At a time when data is king, think twice before surrendering your customer information to third parties. For example, while using a third-party service to manage your bookings can be a helpful part of your marketing strategy, it shouldn’t be your only strategy. You’re likely losing not just money but also weakening your connection to your guests because their data is going to the third-party provider instead of you—and if you have no tables available at a requested time, you’re also losing out on an opportunity to suggest a table at another restaurant in your portfolio. Modern Restaurant Management suggests offering benefits to guests to incentivize them to book directly from you: Create memorable experiences by offering kitchen tours, special classes or preferred seating times and locations. Consider offering rewards such as custom wine pairings or a complimentary appetizer. Finally, make the third-party sites worth your while by having them enforce cancellation fees and a require credit card to hold a reservation.
Plant-based foods take off
If the National Restaurant Association Show is any indication, plant-based foods aren’t just for vegans and vegetarians anymore—and they’re becoming much more than burger replacements. Restaurant Business reports that attendees of the recent event crowded the show floor for a taste of products such as “bleeding” meatless burgers, dairy-free cheese, soy-based gyros, plant-based scrambled egg replacements, and burgers and sausages made from pea protein. How innovative is your kitchen when it comes to creating plant-based menu options? More guests may be clamoring for them in the coming months.
Check cleanliness of non-food-contact surfaces
When cleaning your kitchen, don’t forget easily overlooked places like refrigerator, microwave and oven handles, beverage dispenser heads, overhead lighting and vents, and walls adjacent to your food preparation areas that are likely to get splashed during cooking. StateFoodSafety.com advises keeping these non-food-contact surfaces clean to ensure food debris can’t contaminate menu items you’re preparing.
Fine-tune your back-of-house setup
Even with a well-thought-out training program in place and front-of-house staff committed to delivering quality service, the experience you provide your guests won’t be the best it can be if your back-of-house setup isn’t working. Assess your back-of-house procedures to identify bottlenecks. Are inadequate tools compromising food or employee safety or consuming too much time? Fast Casual suggests you consider using equipment such as high-efficiency dishwashers, disposals, automated oil management systems and trash compactors, which can help streamline complicated or unsafe tasks — and make your team’s work a bit easier. Also, as open kitchens continue to appeal to guests, keeping that part of your operation in order and ready for display is just as important as the presentation of the dish you serve a guest.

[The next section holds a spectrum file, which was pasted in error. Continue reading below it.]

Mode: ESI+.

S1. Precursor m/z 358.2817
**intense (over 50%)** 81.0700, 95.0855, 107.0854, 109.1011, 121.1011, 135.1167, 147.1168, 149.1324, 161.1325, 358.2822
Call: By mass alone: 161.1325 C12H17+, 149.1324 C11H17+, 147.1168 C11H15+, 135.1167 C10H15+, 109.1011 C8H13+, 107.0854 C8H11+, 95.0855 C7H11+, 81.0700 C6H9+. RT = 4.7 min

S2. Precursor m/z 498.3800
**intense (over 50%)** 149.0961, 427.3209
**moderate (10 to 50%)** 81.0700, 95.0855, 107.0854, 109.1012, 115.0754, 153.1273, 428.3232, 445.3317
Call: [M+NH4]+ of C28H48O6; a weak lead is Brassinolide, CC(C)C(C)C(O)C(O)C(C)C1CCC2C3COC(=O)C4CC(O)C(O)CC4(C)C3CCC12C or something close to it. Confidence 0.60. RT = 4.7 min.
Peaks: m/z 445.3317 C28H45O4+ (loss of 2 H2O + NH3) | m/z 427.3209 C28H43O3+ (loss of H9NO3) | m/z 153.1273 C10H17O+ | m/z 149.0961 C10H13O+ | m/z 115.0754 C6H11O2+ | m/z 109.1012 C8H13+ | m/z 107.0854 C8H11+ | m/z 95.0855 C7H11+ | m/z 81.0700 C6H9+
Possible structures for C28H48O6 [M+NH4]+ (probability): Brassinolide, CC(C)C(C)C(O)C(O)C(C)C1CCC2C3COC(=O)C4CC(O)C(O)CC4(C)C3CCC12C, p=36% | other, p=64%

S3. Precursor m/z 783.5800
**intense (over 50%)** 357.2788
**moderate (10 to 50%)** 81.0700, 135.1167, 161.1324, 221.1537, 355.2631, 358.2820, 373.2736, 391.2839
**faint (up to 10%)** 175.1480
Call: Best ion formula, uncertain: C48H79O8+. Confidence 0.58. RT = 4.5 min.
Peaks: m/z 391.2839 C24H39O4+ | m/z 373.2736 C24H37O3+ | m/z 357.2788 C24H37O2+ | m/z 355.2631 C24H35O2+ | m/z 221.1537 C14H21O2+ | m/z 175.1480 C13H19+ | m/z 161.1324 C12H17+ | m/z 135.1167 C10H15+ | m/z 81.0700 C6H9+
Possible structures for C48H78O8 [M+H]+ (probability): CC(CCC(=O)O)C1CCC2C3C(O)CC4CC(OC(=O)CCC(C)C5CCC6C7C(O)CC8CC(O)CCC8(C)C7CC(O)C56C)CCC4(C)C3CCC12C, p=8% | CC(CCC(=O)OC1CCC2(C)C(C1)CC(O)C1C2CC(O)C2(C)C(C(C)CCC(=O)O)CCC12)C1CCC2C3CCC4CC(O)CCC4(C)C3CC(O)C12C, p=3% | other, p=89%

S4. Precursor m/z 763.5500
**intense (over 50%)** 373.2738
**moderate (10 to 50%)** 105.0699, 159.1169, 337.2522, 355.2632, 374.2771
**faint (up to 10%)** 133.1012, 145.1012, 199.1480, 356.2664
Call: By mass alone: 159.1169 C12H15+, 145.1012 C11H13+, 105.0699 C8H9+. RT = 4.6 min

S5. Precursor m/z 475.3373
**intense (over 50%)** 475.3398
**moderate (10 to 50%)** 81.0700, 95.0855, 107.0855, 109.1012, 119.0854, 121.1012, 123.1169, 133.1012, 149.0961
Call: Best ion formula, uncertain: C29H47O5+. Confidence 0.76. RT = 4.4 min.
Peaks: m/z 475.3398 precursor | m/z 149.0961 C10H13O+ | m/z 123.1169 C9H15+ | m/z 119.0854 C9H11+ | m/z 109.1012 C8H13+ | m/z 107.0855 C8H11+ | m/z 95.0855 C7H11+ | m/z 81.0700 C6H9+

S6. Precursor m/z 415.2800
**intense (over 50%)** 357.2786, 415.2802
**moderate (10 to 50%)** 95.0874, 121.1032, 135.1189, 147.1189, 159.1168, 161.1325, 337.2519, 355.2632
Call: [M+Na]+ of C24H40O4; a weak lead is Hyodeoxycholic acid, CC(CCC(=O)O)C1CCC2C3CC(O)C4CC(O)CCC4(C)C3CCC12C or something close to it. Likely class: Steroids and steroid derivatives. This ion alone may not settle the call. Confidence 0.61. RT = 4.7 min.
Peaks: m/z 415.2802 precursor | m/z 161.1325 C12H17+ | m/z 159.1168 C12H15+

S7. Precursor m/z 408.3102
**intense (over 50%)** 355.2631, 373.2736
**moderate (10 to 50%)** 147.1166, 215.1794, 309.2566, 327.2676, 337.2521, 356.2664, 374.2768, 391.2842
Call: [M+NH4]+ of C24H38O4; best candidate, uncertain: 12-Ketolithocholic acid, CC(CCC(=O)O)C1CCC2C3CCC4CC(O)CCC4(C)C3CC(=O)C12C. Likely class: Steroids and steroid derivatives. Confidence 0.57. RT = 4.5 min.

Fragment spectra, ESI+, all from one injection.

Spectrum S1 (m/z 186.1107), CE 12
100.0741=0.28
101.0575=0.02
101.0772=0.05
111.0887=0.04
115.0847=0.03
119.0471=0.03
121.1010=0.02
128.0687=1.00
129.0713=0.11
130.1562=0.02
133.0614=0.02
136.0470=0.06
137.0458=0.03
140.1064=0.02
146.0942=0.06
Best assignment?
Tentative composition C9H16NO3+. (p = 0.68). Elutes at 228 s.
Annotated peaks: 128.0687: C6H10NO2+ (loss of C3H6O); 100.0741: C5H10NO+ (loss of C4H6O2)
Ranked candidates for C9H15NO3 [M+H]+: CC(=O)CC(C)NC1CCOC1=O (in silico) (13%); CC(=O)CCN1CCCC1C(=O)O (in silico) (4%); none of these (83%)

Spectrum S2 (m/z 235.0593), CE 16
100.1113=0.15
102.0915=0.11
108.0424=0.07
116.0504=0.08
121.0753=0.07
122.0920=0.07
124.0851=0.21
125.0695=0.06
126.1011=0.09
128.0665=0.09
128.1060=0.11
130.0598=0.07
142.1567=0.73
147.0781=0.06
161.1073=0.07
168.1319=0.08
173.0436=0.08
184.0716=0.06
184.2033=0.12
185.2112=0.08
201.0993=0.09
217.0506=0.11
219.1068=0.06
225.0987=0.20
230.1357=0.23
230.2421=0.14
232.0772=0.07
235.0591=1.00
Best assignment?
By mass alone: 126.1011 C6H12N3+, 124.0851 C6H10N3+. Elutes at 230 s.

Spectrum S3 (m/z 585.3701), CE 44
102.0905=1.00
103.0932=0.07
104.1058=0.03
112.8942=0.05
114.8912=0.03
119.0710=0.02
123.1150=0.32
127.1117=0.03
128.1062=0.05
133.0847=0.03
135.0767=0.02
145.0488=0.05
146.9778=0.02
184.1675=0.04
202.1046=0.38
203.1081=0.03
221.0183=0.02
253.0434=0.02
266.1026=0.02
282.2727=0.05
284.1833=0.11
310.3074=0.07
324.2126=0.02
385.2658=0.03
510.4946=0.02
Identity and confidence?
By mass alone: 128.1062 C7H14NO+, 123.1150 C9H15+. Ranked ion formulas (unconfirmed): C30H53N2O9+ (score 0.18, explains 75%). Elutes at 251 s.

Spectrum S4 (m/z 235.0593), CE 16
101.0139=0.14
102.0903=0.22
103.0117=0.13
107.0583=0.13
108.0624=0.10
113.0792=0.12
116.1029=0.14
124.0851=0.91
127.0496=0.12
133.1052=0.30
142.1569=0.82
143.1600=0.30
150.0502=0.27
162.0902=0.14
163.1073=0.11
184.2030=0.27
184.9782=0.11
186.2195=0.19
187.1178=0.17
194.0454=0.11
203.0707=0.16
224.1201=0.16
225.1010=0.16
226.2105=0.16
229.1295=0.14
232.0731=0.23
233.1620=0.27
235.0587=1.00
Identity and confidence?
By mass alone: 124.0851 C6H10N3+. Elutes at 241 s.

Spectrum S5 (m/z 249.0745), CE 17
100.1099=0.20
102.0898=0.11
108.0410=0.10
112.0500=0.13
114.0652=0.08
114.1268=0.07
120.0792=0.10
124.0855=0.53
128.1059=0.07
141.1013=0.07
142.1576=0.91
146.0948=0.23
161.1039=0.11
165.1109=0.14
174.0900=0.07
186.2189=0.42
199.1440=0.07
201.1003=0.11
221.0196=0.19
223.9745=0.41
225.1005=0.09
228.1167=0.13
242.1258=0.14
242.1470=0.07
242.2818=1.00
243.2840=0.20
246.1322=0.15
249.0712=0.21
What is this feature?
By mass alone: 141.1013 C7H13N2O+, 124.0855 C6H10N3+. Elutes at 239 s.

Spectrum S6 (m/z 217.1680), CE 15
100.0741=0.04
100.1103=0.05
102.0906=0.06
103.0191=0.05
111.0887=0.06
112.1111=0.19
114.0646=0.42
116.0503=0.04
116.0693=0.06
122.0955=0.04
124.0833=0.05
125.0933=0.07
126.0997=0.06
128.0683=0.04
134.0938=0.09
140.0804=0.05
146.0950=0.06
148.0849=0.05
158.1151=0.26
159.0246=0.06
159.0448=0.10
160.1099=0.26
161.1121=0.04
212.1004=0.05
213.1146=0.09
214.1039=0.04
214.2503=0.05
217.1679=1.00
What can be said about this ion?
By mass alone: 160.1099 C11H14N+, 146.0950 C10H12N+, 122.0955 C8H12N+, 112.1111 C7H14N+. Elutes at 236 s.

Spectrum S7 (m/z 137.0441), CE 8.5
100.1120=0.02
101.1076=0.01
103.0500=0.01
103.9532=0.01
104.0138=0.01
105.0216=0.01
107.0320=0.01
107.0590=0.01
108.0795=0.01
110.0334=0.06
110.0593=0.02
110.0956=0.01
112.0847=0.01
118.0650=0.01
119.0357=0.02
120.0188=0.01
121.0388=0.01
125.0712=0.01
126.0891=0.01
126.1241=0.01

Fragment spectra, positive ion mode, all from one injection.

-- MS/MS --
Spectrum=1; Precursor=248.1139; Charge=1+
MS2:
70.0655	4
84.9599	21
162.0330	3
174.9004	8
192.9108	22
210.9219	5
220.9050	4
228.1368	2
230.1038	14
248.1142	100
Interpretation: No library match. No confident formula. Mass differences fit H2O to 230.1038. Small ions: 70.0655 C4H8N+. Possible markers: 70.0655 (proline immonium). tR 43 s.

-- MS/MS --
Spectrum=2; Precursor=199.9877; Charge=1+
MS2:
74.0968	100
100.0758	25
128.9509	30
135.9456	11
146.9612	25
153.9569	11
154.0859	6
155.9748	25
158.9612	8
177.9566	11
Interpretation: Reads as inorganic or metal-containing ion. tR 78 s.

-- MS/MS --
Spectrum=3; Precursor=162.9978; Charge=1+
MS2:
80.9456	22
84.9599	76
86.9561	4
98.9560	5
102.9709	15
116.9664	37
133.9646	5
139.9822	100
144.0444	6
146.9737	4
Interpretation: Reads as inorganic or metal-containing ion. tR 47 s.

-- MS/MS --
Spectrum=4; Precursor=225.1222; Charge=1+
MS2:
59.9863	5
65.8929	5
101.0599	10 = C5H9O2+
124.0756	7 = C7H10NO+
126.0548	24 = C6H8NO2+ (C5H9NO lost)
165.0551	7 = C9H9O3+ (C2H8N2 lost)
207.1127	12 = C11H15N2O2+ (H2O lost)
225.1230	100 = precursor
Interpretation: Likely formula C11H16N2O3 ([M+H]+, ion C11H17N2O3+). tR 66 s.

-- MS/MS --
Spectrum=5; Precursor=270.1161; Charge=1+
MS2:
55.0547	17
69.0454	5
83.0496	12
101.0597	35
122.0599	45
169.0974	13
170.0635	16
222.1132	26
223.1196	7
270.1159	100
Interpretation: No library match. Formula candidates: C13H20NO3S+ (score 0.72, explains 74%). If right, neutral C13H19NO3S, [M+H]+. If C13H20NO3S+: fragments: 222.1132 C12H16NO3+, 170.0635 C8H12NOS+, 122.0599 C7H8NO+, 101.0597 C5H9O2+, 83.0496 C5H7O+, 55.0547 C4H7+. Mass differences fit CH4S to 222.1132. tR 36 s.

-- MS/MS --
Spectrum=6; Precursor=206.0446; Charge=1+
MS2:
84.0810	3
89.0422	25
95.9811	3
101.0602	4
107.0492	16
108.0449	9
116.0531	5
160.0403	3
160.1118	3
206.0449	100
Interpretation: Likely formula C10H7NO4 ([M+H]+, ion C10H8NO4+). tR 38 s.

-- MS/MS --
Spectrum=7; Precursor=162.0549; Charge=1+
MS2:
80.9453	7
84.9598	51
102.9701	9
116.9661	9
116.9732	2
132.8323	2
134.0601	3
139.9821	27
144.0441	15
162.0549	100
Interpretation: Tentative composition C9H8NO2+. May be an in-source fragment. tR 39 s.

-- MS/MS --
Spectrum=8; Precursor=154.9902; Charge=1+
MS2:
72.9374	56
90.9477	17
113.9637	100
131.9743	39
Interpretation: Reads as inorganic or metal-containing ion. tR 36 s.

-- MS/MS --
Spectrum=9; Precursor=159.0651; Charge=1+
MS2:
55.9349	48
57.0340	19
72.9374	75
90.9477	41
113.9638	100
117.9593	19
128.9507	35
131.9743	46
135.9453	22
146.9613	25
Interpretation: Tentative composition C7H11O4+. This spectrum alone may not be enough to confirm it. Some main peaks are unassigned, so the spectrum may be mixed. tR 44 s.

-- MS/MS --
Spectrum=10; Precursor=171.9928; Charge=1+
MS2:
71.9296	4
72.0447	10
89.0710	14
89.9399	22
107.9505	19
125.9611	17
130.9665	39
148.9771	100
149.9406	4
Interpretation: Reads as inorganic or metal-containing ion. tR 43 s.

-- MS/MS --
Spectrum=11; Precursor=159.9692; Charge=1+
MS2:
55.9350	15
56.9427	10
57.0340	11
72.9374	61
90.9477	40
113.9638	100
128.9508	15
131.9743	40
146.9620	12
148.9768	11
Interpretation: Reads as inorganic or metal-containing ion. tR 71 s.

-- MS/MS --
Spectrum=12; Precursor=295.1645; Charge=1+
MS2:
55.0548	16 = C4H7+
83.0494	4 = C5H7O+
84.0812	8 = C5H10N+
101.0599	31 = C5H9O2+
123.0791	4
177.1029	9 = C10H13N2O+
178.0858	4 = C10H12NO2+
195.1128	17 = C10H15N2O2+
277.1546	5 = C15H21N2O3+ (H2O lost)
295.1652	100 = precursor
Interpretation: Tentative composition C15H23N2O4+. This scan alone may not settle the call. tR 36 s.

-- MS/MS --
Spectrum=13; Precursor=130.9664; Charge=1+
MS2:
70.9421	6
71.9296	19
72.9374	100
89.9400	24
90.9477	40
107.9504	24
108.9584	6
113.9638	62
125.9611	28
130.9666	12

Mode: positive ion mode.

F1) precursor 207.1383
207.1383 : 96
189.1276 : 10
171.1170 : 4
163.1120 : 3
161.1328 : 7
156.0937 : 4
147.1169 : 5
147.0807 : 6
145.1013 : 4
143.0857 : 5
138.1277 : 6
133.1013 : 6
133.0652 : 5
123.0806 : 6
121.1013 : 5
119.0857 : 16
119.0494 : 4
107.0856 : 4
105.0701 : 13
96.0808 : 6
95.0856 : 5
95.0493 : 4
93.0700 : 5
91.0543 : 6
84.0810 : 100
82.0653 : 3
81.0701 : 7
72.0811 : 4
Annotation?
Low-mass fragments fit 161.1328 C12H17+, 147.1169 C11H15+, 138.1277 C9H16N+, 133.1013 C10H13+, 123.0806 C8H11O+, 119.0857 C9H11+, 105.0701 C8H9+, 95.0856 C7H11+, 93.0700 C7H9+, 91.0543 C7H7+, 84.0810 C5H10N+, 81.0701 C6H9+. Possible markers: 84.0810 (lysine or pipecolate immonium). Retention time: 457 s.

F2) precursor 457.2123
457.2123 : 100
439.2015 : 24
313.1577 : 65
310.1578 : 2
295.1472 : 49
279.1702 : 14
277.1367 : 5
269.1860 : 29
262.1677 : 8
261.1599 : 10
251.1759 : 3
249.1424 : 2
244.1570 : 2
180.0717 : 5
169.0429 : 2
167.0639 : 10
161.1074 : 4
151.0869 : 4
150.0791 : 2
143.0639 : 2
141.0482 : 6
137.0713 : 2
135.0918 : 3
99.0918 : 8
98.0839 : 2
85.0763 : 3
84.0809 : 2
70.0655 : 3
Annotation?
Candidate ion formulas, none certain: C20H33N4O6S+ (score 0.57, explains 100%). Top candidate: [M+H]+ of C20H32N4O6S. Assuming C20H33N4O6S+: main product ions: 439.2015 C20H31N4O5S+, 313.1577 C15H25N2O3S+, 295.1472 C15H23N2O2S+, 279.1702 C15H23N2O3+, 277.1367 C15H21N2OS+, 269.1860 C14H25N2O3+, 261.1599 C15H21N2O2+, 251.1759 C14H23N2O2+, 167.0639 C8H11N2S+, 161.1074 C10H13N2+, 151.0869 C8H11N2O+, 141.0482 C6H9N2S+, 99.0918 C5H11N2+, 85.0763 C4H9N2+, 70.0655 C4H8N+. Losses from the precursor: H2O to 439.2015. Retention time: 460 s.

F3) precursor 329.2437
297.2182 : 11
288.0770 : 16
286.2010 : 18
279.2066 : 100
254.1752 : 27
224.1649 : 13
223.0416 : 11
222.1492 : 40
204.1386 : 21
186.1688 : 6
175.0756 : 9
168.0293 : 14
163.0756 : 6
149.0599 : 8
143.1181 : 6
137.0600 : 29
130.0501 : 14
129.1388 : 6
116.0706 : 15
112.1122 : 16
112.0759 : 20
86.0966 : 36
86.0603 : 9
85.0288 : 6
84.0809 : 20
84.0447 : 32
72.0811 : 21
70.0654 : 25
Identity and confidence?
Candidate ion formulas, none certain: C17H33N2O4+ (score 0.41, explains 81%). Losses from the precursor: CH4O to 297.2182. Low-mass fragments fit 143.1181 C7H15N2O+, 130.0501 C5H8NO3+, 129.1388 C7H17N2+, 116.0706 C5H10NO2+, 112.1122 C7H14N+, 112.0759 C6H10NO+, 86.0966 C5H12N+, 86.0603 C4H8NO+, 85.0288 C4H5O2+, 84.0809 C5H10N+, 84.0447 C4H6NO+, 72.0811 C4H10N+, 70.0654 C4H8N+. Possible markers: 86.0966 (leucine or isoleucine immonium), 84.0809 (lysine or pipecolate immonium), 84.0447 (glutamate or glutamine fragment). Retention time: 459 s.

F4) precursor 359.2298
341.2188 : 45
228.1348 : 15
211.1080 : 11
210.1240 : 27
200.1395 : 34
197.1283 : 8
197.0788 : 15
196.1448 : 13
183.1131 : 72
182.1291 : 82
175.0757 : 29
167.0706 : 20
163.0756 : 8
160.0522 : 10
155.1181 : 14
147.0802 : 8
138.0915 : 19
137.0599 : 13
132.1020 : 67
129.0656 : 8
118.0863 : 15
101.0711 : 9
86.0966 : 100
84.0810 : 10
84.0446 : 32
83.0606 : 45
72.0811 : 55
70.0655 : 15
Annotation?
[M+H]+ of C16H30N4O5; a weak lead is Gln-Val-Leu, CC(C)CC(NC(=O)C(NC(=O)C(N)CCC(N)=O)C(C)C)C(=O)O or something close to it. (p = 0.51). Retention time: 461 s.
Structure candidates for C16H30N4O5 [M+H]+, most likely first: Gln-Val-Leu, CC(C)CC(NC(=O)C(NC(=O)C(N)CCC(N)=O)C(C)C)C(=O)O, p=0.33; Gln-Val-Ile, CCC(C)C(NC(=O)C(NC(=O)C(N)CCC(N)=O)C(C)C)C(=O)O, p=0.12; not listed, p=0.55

Virtual and augmented reality raise the game for restaurants
Looking to improve your guest and employee experience? For some operators, virtual reality (VR) and augmented reality (AR) are boosting engagement. A report in QSR magazine said the founder of the fast-casual chain Honeygrow has implemented a VR orientation and training tool whereby employees wear a pair of VR glasses and walk through a five-part training session that covers everything from protecting food safety to providing good customer service. There is even a gaming component where employees must place vegetables and raw meat on the proper refrigerator shelves. Other brands are using similar technology to create digital apps that allow guests to scan against features at the restaurant, prompting information, animations and games to pop up on their phone screen to educate and engage them in the brand. Starbucks has introduced such an AR concept in its new Shanghai Reserve Roastery.